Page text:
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A report released by the Information Technology and Innovation Foundation (ITIF) and entitled ‘Ensuring the Trans-Pacific Partnership Becomes a Gold-Standard Trade Agreement’ warns United States negotiators that entering into a sub-standard treaty would be far worse than not joining the agreement at all.
The ITIF report notes that the 14th round of negotiations toward the TPP agreement will begin in September 2012. However, it says, “while the US is doing the right thing in pursuing deeper economic and trade integration with key Asia-Pacific partners, the effort will only be worth it if it concludes with a gold-standard trade agreement that sets the standard for future trade deals the US enters into.”
The TPP now involves 11 countries - Australia, Brunei, Canada, Chile, Malaysia, Mexico, New Zealand, Peru, Singapore, Vietnam, and the US - that have come together to deepen economic integration and collaboration across the Asia-Pacific region by negotiating a comprehensive free trade agreement, that can serve as a platform for broader regional integration by holding the potential to enroll additional partner countries.
It is pointed out that the region is vitally important to the US, as TPP-member countries account for 34% of US trade, while Asia-Pacific Economic Cooperation countries overall account for 63%. On that basis alone, the US needs “to hold the nations that sign it to the very highest standards.”
The ITIF calls on US trade negotiators to insist that the TPP should include the highest levels of intellectual property rights (IPR) protection; transparency in government procurement practices; the removal of non-tariff barriers, including barriers to foreign direct investment; comprehensive market access provisions and substantial conventional tariff reductions; and stringent enforcement mechanisms. If the TPP is anything less than a ‘gold-standard trade agreement’, the ITIF called on the US to keep negotiating.
"ITIF believes that it's more important to get the TPP right than to get it done right away," said ITIF Senior Analyst Stephen Ezell, the report's chief author. "This is an opportunity to raise the bar and not merely codify the status quo. It would be a grave mistake for the US to enter into a weak or substandard trade agreement."
The report confirms that IP is “essential to America's economic recovery”, and that the combination of expanded free trade and strong IPR would be a powerful driver of innovation to spur the development of novel products and services. If TPP-member countries hope for innovation to flourish, then they should seek to secure strong IPR protection.
It continues, however, to consider that “the past year has seen insufficient, albeit some, progress by TPP parties in removing trade barriers. For instance, six TPP parties remain on the Special 301 Watch or Priority Watch Lists of the US Trade Representative (USTR), which identify countries that provide inadequate IPR protections, signalling that significant IPR protection issues persist among TPP countries.”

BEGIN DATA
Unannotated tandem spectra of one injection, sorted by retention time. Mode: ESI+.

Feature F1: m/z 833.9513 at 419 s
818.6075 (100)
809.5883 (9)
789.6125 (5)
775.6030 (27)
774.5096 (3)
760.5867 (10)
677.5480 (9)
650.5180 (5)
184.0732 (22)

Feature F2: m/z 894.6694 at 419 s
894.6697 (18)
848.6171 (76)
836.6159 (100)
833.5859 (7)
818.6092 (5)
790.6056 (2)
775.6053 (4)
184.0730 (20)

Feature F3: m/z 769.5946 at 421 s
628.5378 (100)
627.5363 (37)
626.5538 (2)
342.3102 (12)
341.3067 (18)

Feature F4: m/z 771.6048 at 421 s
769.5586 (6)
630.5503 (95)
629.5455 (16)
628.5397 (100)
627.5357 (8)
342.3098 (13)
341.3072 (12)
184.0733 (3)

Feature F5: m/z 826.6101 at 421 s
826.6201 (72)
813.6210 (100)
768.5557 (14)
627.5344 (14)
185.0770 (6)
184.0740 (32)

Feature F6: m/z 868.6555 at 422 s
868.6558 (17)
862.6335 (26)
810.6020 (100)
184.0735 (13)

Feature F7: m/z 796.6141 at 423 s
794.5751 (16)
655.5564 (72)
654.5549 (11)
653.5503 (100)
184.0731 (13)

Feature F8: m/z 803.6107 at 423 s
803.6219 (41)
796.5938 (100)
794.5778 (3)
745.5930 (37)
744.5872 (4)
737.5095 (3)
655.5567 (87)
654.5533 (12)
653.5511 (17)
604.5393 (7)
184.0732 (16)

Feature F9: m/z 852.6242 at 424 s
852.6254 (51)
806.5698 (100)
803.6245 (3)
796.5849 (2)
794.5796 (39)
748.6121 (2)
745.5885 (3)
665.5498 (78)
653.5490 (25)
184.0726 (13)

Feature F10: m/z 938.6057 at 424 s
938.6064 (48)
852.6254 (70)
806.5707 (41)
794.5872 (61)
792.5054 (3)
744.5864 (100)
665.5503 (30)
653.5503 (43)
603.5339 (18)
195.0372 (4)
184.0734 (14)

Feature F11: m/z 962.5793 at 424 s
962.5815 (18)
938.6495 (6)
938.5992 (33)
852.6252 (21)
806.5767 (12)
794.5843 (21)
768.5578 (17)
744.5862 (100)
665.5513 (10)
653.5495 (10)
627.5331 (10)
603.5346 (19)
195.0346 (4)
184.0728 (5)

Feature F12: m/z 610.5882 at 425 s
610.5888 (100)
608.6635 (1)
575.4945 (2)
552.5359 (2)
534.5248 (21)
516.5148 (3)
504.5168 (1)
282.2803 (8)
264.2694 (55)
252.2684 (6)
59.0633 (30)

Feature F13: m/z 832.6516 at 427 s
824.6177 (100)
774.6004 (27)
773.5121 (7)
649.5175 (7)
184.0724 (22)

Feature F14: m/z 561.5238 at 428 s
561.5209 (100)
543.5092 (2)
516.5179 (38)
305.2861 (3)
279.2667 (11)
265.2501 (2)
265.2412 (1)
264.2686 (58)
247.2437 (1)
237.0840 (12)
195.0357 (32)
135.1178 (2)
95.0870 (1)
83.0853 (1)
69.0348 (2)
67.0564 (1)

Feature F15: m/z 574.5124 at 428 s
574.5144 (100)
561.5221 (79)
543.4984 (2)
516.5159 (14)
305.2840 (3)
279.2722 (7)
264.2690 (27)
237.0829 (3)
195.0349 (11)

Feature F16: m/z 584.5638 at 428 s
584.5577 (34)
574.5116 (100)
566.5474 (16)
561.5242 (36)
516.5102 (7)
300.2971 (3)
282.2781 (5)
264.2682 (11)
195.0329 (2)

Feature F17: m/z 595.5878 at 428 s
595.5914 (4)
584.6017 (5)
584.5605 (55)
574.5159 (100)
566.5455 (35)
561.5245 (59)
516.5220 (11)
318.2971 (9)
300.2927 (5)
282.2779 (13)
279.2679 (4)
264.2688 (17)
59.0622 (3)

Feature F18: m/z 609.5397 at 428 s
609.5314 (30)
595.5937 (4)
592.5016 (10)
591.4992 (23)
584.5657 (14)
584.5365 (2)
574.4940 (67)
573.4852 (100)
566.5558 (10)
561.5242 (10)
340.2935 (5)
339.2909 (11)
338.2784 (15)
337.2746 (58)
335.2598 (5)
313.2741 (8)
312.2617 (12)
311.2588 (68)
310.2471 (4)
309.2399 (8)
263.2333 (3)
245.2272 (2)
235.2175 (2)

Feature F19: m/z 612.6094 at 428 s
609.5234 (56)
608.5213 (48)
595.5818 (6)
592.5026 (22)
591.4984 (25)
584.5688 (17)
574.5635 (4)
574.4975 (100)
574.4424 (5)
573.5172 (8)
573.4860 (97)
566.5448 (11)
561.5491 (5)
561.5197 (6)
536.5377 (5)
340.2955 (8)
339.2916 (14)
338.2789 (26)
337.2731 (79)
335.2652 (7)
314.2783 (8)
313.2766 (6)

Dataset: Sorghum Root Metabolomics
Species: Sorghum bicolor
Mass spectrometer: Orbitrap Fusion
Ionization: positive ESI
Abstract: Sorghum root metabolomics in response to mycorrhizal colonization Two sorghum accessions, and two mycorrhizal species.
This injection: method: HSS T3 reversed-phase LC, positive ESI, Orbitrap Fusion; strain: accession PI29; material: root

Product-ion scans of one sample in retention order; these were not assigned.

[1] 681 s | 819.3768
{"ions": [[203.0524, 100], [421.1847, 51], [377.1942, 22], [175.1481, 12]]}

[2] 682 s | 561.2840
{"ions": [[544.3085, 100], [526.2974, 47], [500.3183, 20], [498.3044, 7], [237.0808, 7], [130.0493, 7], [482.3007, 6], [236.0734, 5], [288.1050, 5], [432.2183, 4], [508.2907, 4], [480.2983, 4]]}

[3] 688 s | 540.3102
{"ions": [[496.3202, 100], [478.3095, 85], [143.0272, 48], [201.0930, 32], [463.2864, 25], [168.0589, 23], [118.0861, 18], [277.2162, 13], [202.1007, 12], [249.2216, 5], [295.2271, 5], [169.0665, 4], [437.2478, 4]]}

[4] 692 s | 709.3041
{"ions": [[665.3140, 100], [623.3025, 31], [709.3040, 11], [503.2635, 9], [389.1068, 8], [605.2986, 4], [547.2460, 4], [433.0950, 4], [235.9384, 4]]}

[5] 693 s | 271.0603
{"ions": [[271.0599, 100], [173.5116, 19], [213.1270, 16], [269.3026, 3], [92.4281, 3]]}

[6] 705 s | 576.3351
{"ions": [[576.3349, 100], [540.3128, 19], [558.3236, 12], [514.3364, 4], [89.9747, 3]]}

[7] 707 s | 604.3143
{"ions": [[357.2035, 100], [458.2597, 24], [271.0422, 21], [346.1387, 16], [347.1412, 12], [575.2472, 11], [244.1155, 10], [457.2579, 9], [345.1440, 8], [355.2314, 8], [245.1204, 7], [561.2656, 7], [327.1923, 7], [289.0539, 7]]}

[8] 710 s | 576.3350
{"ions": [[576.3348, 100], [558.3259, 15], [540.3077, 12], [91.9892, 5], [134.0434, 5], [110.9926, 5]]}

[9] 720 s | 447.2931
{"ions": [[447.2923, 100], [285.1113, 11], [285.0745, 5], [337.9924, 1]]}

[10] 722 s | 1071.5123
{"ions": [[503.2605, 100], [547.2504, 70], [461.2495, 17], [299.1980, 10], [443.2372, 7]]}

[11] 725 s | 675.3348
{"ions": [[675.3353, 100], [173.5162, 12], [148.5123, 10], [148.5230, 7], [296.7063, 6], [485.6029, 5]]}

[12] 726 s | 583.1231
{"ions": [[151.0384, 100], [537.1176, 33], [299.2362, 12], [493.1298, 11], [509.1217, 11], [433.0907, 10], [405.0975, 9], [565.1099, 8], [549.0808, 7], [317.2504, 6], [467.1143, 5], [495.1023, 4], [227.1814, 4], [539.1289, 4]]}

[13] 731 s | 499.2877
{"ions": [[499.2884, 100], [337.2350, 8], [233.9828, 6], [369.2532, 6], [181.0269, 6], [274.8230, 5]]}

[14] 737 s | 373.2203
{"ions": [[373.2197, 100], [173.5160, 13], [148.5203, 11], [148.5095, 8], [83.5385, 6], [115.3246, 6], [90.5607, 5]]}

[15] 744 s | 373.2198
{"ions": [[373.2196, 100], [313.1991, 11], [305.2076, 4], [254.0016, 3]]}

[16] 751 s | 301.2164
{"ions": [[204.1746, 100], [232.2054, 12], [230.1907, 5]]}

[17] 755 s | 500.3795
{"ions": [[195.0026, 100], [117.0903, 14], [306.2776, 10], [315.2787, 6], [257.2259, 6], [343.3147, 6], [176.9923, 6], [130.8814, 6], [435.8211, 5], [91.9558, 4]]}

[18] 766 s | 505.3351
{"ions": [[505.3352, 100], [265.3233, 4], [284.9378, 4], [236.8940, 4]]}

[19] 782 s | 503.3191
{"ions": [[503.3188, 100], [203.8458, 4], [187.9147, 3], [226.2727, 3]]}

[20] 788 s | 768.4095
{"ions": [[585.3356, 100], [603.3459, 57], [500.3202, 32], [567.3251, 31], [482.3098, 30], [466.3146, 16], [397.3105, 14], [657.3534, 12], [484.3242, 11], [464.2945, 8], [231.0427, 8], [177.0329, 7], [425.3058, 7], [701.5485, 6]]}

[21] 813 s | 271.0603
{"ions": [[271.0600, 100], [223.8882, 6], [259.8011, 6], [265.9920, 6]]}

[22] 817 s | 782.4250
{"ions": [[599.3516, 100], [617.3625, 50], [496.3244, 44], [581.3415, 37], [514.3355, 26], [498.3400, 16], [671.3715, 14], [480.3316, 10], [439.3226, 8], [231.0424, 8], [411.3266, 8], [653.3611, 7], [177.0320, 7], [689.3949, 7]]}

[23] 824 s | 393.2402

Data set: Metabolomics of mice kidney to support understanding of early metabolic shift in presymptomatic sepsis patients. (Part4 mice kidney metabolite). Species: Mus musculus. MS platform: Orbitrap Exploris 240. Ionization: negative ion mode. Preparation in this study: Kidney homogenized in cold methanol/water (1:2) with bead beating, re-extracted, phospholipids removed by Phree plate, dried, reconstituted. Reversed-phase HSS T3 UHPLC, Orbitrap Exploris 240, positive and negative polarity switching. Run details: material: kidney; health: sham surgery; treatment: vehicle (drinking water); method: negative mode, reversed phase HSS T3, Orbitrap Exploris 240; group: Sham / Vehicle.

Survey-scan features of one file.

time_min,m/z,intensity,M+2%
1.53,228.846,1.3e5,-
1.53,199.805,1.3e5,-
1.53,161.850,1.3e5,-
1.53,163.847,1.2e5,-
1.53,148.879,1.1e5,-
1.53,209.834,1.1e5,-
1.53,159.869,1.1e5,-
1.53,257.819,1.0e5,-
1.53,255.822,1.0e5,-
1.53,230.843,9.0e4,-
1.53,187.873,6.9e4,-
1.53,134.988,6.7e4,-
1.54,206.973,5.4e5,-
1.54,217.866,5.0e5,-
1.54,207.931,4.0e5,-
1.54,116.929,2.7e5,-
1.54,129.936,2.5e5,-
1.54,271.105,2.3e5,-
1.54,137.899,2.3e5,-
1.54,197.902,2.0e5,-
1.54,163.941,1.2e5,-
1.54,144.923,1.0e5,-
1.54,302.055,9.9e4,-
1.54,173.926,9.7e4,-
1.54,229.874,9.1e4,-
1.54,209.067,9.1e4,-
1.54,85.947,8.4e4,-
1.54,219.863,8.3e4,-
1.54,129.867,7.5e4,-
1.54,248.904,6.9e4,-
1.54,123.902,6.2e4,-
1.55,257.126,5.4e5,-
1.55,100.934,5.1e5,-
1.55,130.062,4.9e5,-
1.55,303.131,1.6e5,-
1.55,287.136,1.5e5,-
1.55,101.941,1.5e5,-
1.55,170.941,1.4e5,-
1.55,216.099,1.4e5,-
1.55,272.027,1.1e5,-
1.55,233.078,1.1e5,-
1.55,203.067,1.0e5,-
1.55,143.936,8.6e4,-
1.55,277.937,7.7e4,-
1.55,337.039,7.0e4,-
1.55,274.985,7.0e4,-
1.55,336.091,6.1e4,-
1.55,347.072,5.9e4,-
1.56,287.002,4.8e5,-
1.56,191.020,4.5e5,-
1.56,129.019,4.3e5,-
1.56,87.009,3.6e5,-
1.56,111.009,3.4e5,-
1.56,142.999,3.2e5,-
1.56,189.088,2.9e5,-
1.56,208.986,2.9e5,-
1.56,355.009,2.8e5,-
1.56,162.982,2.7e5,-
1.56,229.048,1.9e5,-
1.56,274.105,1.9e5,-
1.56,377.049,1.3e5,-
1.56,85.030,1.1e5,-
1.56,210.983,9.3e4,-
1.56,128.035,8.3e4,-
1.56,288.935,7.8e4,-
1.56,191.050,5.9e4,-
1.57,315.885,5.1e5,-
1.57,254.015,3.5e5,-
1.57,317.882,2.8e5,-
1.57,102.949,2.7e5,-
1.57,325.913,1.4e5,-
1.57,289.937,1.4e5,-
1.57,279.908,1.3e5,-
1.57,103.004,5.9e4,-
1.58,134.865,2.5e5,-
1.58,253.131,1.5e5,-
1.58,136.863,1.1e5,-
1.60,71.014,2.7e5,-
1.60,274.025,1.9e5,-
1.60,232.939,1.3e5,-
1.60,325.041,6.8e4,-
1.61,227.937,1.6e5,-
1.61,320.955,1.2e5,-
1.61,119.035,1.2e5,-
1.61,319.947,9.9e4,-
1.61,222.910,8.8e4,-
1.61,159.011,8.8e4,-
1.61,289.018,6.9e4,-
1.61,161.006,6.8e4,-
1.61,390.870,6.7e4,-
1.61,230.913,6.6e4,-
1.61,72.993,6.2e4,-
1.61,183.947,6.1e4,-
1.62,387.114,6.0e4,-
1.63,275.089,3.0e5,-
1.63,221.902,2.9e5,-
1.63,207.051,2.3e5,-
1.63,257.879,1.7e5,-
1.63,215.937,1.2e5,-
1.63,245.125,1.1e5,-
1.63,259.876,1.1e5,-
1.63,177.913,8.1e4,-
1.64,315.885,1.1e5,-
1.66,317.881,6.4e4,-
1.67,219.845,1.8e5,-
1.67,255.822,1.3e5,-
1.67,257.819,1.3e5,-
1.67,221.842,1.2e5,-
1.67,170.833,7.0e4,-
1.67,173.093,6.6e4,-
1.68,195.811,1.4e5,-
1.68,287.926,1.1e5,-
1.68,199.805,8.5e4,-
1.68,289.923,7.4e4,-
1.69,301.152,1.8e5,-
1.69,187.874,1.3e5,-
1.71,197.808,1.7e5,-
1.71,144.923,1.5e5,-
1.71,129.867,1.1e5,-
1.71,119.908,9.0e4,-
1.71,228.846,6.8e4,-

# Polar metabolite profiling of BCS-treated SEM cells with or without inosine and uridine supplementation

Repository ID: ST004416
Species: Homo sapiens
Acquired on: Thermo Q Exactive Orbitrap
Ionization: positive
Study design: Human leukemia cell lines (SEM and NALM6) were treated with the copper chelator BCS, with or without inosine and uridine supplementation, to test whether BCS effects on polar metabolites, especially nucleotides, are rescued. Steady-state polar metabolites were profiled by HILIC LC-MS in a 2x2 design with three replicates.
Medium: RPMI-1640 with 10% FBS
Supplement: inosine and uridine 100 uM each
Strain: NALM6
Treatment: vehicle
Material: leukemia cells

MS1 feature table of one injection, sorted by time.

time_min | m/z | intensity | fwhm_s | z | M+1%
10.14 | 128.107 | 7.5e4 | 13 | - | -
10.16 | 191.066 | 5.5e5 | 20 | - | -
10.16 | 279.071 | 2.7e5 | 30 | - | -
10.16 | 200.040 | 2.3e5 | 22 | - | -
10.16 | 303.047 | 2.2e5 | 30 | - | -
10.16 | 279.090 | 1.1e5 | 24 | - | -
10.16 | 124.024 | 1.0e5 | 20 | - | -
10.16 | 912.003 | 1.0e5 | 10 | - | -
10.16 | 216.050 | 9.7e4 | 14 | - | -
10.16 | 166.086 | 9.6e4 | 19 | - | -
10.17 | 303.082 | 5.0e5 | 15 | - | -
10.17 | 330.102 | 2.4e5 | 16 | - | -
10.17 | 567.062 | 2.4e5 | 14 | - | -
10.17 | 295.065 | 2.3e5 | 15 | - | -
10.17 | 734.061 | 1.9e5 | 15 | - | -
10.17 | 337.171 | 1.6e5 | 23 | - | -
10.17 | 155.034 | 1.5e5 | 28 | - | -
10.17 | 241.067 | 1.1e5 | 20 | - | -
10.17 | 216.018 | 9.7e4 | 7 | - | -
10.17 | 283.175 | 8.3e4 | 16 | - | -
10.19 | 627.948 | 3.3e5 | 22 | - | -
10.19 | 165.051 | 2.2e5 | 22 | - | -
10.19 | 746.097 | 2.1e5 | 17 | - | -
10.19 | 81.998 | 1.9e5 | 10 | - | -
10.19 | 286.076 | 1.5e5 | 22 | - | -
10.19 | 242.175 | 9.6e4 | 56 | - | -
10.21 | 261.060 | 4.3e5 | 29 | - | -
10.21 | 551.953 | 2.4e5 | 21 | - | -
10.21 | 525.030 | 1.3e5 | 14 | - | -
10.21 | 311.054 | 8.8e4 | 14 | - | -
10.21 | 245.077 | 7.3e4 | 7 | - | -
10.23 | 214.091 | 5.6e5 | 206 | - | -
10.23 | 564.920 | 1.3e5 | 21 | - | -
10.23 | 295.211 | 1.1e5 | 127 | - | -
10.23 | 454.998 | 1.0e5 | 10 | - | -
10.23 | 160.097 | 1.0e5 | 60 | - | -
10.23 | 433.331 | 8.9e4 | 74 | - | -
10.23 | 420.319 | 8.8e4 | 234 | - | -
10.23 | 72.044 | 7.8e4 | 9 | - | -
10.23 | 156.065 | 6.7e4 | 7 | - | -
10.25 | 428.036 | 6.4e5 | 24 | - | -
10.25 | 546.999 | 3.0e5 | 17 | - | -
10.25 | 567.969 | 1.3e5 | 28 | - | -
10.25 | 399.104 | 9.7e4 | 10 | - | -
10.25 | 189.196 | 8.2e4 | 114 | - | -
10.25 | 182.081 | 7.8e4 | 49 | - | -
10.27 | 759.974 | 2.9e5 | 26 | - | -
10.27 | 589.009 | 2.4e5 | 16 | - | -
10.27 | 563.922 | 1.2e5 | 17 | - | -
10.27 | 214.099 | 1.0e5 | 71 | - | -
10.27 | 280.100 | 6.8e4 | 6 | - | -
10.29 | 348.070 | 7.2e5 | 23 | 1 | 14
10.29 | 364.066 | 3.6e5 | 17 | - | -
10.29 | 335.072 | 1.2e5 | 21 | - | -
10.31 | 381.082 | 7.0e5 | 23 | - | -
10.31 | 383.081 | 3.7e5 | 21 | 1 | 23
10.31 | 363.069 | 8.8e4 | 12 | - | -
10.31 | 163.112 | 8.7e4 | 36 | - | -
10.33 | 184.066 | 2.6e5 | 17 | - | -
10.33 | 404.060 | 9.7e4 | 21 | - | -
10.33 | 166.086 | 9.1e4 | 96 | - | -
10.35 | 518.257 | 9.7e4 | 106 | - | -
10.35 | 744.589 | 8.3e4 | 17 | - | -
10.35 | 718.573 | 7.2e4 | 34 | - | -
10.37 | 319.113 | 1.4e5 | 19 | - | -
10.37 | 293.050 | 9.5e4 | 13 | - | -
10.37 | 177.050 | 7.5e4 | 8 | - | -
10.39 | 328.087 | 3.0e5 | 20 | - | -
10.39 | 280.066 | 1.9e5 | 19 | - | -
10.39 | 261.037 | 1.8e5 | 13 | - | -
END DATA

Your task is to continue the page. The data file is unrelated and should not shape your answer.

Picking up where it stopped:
“Significant barriers to foreign direct investment, especially in the telecommunications sector, remain in many TPP countries,” it adds. “In fact, a comparison of USTR’s ‘2011 and 2012 National Trade Estimate Reports on Foreign Trade Barriers’ - which documents countries’ significant barriers to trade, whether they are consistent or inconsistent with existing international trade rules - reveals some improvement over the past year, but more so the persistence of the majority of the previously documented trade barriers among TPP partners.”
"The TPP represents the US' most important trade agreement negotiation of the past decade, and will help set the terms of trade in the Asia-Pacific region for many years to come," said former USTR Charlene Barshefsky. "It is critical that the US focuses on negotiating a high-standard agreement that promotes innovation - which is the life-blood of our economy and our international competitiveness - by creating market opportunities for 21st century industries (and) avoiding free-riding on US innovation through strong IP rules.”
The ITIF itself concludes that the TPP “holds the potential to represent a transformative model trade agreement that charts the path for future trade agreements that are more comprehensive than current WTO-based agreements and that have stronger enforcement mechanisms.”
However, while “the Administration understandably desires to score a quick win on trade, particularly in an election year and with the country facing the prospect of prolonged unemployment and economic stagnation, … if the TPP ends up being anything less than a gold-standard trade agreement, the US should decline to join.”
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